Unfortunately, when major depressive disorder co-occurring with anorexia nervosa, it drastically increases their risk of suicide and decreases their chances of long-term recovery. Depression is often the root cause of the eating disorder, so it is vital to address the symptoms of depression before you even begin to tackle the eating disorder. 

Attention-Deficit/Hyperactivity Disorder and Cocaine Abuse

Studies show a potent link between ADHD and substance abuse, particularly cocaine dependency. One reason for this is that when someone struggles with ADHD, their brain does not produce enough dop

amine. As a result, they struggle with motivation, attention, and concentration. However, stimulant drugs increase dopamine levels in the brain and can thereby reduce the symptoms of ADHD. Hence, the most common prescription medications for ADHD have a stimulant quality to them, like Ritalin or Adderall.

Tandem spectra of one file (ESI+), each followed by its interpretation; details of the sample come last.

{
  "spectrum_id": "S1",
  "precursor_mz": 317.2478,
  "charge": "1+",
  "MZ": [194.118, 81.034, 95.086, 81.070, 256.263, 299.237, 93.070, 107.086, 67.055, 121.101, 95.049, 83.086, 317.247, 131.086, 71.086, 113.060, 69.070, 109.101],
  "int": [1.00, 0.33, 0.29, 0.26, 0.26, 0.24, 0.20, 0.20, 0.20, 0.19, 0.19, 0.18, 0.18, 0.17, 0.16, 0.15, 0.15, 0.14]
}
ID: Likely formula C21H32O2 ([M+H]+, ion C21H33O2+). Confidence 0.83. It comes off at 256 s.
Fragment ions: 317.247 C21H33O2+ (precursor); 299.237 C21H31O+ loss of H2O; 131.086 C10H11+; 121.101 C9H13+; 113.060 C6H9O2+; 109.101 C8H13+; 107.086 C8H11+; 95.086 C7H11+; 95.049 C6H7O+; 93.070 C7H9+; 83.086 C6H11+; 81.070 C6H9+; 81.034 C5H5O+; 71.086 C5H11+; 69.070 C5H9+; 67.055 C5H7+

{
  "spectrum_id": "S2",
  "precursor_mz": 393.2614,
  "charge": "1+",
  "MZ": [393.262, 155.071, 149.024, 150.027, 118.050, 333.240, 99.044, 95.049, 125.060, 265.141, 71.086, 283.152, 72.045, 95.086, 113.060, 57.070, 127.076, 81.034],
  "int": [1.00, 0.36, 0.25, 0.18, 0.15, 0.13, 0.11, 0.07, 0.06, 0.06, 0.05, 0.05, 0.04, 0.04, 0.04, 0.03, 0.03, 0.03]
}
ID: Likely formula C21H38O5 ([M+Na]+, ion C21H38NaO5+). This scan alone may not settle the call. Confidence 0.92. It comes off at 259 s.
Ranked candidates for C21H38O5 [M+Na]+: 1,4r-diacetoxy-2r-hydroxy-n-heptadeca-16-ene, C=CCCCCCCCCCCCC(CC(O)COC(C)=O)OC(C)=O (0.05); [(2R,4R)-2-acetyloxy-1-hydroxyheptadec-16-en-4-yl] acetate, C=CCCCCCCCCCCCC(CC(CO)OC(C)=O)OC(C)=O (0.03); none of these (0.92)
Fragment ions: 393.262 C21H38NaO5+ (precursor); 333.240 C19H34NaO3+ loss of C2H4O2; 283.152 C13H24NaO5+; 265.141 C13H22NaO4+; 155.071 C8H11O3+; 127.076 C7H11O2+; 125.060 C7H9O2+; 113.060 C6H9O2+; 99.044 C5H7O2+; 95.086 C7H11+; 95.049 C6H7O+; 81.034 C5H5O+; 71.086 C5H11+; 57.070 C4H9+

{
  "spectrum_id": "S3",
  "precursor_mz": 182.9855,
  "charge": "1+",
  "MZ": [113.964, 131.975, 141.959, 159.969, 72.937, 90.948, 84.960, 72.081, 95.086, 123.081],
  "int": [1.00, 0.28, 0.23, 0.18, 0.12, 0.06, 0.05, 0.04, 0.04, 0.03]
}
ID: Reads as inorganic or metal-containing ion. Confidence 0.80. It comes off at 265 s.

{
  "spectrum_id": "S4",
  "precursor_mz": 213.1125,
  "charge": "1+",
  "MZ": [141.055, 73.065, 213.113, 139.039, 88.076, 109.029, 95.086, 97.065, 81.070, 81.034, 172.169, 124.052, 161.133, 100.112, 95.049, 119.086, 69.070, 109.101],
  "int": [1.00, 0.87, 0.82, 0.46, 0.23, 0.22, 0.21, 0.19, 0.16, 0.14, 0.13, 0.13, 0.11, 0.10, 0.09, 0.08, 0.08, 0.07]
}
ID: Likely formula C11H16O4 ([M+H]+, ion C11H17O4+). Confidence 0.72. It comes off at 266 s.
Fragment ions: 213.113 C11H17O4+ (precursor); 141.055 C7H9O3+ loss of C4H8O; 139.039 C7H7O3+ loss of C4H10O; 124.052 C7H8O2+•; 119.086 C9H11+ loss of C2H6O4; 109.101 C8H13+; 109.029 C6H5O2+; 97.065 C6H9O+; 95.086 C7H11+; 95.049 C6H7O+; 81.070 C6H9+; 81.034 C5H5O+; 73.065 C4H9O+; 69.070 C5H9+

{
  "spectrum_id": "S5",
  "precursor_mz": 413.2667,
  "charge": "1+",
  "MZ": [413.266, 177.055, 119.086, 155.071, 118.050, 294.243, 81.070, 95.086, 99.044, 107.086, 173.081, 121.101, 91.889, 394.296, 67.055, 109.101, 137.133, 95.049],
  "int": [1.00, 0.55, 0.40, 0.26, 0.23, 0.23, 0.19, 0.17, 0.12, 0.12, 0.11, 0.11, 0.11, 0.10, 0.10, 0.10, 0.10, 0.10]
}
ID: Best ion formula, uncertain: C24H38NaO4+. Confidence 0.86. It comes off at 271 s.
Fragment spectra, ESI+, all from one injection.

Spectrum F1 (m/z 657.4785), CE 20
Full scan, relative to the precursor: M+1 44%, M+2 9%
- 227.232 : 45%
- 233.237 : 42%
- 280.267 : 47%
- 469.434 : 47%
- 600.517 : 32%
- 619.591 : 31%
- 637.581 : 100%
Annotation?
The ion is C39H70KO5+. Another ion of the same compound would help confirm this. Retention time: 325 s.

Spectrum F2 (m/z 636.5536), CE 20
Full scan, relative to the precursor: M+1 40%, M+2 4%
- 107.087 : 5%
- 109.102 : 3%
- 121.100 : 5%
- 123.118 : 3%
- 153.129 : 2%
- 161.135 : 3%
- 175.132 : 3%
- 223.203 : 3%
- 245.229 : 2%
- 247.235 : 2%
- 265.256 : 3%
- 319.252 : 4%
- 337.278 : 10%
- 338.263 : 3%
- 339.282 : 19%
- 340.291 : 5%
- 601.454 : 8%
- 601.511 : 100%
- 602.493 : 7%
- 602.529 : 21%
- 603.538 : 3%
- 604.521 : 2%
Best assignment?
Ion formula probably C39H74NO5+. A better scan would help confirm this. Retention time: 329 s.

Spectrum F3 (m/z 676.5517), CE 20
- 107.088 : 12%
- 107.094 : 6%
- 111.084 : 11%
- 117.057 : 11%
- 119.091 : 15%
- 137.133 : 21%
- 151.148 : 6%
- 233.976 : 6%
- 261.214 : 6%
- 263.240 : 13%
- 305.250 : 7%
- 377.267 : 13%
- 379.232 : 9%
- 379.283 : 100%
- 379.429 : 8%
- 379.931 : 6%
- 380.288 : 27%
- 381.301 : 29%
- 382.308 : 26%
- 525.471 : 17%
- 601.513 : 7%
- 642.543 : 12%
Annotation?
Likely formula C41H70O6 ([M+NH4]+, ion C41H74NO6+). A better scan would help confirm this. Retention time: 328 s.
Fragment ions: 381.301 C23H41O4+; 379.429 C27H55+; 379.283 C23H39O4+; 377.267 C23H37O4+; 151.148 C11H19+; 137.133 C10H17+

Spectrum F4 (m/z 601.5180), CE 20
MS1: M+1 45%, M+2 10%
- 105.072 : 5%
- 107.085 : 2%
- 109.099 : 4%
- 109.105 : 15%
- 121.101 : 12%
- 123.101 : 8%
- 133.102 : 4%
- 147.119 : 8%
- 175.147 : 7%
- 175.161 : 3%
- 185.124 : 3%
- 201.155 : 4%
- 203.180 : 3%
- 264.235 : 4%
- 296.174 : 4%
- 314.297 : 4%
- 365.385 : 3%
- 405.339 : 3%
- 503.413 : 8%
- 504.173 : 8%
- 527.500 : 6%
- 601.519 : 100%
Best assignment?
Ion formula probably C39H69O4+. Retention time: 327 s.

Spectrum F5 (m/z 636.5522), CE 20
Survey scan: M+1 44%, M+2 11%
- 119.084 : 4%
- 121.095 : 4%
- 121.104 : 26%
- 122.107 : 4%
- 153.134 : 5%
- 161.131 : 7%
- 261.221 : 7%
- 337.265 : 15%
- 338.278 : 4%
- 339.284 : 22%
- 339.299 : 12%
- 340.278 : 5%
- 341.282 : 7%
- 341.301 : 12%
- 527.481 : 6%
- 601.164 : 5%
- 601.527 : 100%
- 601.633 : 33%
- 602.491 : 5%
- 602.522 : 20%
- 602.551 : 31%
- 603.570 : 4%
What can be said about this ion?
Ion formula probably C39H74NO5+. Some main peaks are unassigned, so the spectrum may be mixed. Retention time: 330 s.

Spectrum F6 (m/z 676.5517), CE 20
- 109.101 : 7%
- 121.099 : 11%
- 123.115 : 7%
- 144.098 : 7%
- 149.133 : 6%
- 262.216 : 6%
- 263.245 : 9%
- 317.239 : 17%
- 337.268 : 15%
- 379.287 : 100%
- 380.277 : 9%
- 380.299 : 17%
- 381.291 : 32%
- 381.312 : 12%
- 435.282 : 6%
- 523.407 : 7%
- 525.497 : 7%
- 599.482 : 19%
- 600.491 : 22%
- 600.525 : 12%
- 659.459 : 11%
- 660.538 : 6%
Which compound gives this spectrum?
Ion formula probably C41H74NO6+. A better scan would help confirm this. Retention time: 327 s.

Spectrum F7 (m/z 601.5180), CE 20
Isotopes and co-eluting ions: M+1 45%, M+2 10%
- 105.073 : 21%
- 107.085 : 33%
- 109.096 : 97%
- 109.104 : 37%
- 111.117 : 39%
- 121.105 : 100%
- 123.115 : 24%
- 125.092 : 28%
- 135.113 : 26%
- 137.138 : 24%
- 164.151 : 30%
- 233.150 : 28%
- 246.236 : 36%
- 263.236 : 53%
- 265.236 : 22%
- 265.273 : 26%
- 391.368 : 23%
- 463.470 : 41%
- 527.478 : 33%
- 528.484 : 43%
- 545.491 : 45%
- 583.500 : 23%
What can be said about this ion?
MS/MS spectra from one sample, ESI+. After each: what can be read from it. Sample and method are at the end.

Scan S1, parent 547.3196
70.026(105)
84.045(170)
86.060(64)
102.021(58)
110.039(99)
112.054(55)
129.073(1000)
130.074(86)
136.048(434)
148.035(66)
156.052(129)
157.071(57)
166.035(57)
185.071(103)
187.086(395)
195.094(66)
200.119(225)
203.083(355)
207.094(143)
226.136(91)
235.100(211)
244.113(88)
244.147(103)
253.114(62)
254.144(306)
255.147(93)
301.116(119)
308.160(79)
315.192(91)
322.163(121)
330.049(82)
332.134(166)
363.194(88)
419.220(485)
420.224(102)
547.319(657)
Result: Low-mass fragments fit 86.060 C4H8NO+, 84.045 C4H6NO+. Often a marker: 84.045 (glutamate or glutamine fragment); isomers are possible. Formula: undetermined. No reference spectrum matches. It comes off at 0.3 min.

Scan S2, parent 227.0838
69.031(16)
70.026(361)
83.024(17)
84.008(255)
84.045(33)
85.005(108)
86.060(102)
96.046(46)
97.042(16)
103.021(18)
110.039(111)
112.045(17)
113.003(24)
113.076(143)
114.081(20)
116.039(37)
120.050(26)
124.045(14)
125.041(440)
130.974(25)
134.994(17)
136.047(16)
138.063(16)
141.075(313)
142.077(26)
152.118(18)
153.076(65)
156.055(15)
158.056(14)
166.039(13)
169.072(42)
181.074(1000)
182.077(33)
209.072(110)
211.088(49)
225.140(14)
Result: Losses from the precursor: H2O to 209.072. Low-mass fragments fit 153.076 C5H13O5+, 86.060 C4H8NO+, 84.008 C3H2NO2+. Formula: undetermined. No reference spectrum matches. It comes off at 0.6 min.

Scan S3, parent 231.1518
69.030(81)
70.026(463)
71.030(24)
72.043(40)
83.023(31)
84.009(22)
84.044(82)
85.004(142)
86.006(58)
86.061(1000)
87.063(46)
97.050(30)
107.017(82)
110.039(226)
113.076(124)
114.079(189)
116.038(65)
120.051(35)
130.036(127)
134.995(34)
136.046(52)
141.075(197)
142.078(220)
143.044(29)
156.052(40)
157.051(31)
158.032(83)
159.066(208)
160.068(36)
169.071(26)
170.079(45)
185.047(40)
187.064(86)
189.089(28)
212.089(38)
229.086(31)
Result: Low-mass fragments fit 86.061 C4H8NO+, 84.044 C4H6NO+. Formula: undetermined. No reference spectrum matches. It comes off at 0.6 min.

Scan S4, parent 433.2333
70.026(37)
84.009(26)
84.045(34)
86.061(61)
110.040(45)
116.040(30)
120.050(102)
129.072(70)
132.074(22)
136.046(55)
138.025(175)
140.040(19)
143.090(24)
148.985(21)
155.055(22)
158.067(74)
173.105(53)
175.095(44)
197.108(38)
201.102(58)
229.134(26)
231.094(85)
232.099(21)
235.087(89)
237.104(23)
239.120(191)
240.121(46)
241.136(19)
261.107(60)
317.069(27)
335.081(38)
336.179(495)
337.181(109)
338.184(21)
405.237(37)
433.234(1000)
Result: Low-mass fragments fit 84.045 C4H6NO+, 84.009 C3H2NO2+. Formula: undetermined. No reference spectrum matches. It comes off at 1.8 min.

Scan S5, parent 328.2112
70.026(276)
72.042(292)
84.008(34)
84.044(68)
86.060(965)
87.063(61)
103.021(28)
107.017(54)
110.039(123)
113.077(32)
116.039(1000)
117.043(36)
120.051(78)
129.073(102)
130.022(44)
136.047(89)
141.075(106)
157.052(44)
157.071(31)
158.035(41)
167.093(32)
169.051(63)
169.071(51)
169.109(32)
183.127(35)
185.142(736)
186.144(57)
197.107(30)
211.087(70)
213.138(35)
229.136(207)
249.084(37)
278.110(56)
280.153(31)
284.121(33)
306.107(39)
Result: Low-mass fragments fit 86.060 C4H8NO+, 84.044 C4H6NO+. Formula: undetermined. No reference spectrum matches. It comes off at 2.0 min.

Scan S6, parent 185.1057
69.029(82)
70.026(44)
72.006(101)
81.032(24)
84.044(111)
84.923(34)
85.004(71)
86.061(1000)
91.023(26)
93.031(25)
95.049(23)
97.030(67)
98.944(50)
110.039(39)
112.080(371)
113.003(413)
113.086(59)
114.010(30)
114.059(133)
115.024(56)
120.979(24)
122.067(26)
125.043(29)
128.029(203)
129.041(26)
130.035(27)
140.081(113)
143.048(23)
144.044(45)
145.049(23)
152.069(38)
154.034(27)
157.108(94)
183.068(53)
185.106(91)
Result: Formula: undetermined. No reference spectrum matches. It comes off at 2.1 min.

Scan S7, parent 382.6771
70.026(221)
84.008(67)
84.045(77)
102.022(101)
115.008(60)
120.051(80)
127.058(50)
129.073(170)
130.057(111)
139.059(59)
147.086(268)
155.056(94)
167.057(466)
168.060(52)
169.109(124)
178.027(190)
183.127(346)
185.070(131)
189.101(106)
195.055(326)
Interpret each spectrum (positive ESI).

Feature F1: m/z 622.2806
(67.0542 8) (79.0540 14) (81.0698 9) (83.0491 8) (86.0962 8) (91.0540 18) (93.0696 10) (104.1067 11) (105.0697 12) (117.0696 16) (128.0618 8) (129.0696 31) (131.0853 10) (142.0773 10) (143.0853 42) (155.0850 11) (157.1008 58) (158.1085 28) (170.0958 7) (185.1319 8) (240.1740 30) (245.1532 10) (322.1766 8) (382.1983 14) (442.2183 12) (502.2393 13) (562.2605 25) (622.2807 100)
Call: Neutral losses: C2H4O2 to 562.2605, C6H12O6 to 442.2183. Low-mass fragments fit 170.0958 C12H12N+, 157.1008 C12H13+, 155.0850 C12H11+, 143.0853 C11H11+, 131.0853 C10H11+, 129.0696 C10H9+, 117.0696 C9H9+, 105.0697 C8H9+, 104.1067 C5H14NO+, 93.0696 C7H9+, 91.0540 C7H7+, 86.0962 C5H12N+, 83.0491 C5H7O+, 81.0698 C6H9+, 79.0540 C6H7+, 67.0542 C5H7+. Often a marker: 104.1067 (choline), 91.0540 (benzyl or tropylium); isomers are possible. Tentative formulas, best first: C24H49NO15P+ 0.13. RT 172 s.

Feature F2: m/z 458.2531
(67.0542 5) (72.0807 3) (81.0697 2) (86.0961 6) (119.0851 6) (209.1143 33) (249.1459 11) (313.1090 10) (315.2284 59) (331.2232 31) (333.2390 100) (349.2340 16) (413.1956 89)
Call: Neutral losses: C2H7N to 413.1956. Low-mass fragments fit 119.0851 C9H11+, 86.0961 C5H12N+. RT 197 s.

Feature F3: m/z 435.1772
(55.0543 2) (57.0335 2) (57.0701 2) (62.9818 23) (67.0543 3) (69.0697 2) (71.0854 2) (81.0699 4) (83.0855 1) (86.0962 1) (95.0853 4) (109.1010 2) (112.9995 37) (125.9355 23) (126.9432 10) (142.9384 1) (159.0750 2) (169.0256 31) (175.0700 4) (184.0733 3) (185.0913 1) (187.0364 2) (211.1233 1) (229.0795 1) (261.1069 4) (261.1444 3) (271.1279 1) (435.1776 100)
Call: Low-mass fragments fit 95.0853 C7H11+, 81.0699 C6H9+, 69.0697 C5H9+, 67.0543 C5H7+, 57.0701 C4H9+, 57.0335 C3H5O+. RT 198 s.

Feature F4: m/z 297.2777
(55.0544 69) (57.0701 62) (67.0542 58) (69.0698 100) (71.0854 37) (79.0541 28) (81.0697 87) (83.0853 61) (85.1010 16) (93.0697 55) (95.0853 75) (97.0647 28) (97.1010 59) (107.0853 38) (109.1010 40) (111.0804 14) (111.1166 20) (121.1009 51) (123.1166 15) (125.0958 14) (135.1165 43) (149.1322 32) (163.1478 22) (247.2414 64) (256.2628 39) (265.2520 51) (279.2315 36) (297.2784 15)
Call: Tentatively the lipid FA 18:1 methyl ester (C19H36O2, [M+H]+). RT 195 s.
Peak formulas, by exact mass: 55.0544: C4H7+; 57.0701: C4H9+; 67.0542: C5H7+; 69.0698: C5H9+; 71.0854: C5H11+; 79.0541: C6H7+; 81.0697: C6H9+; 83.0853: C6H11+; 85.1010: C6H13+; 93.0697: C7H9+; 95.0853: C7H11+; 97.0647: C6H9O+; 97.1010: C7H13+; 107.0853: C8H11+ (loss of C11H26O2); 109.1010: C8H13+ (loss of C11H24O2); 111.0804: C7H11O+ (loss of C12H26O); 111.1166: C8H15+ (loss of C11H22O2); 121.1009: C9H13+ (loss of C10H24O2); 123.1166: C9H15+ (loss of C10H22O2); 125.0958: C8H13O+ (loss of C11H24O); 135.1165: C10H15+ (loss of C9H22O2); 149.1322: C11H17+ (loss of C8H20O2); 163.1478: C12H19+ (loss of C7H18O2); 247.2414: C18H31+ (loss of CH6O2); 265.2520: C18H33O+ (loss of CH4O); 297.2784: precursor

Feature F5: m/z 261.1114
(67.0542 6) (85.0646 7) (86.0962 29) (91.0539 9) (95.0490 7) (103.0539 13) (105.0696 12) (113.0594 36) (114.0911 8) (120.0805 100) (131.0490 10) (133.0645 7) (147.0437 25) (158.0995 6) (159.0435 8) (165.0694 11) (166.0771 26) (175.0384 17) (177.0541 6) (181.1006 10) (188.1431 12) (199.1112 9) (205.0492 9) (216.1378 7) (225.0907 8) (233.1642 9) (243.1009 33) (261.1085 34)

However, if someone has ADHD and it is either undiagnosed or struggling to keep it at bay, illegal and dangerous stimulants – such as cocaine or speed – can also seem like it is helping with the symptoms. For example, suppose someone is living with undiagnosed ADHD. In that case, when they consume cocaine, they might begin to feel ‘normal.’ Unaware that they have a mental health condition and are beginning the dangerous process of self-medicating, they perceive their ADHD symptoms to be flaws and the cocaine is actually helping them manage these issues.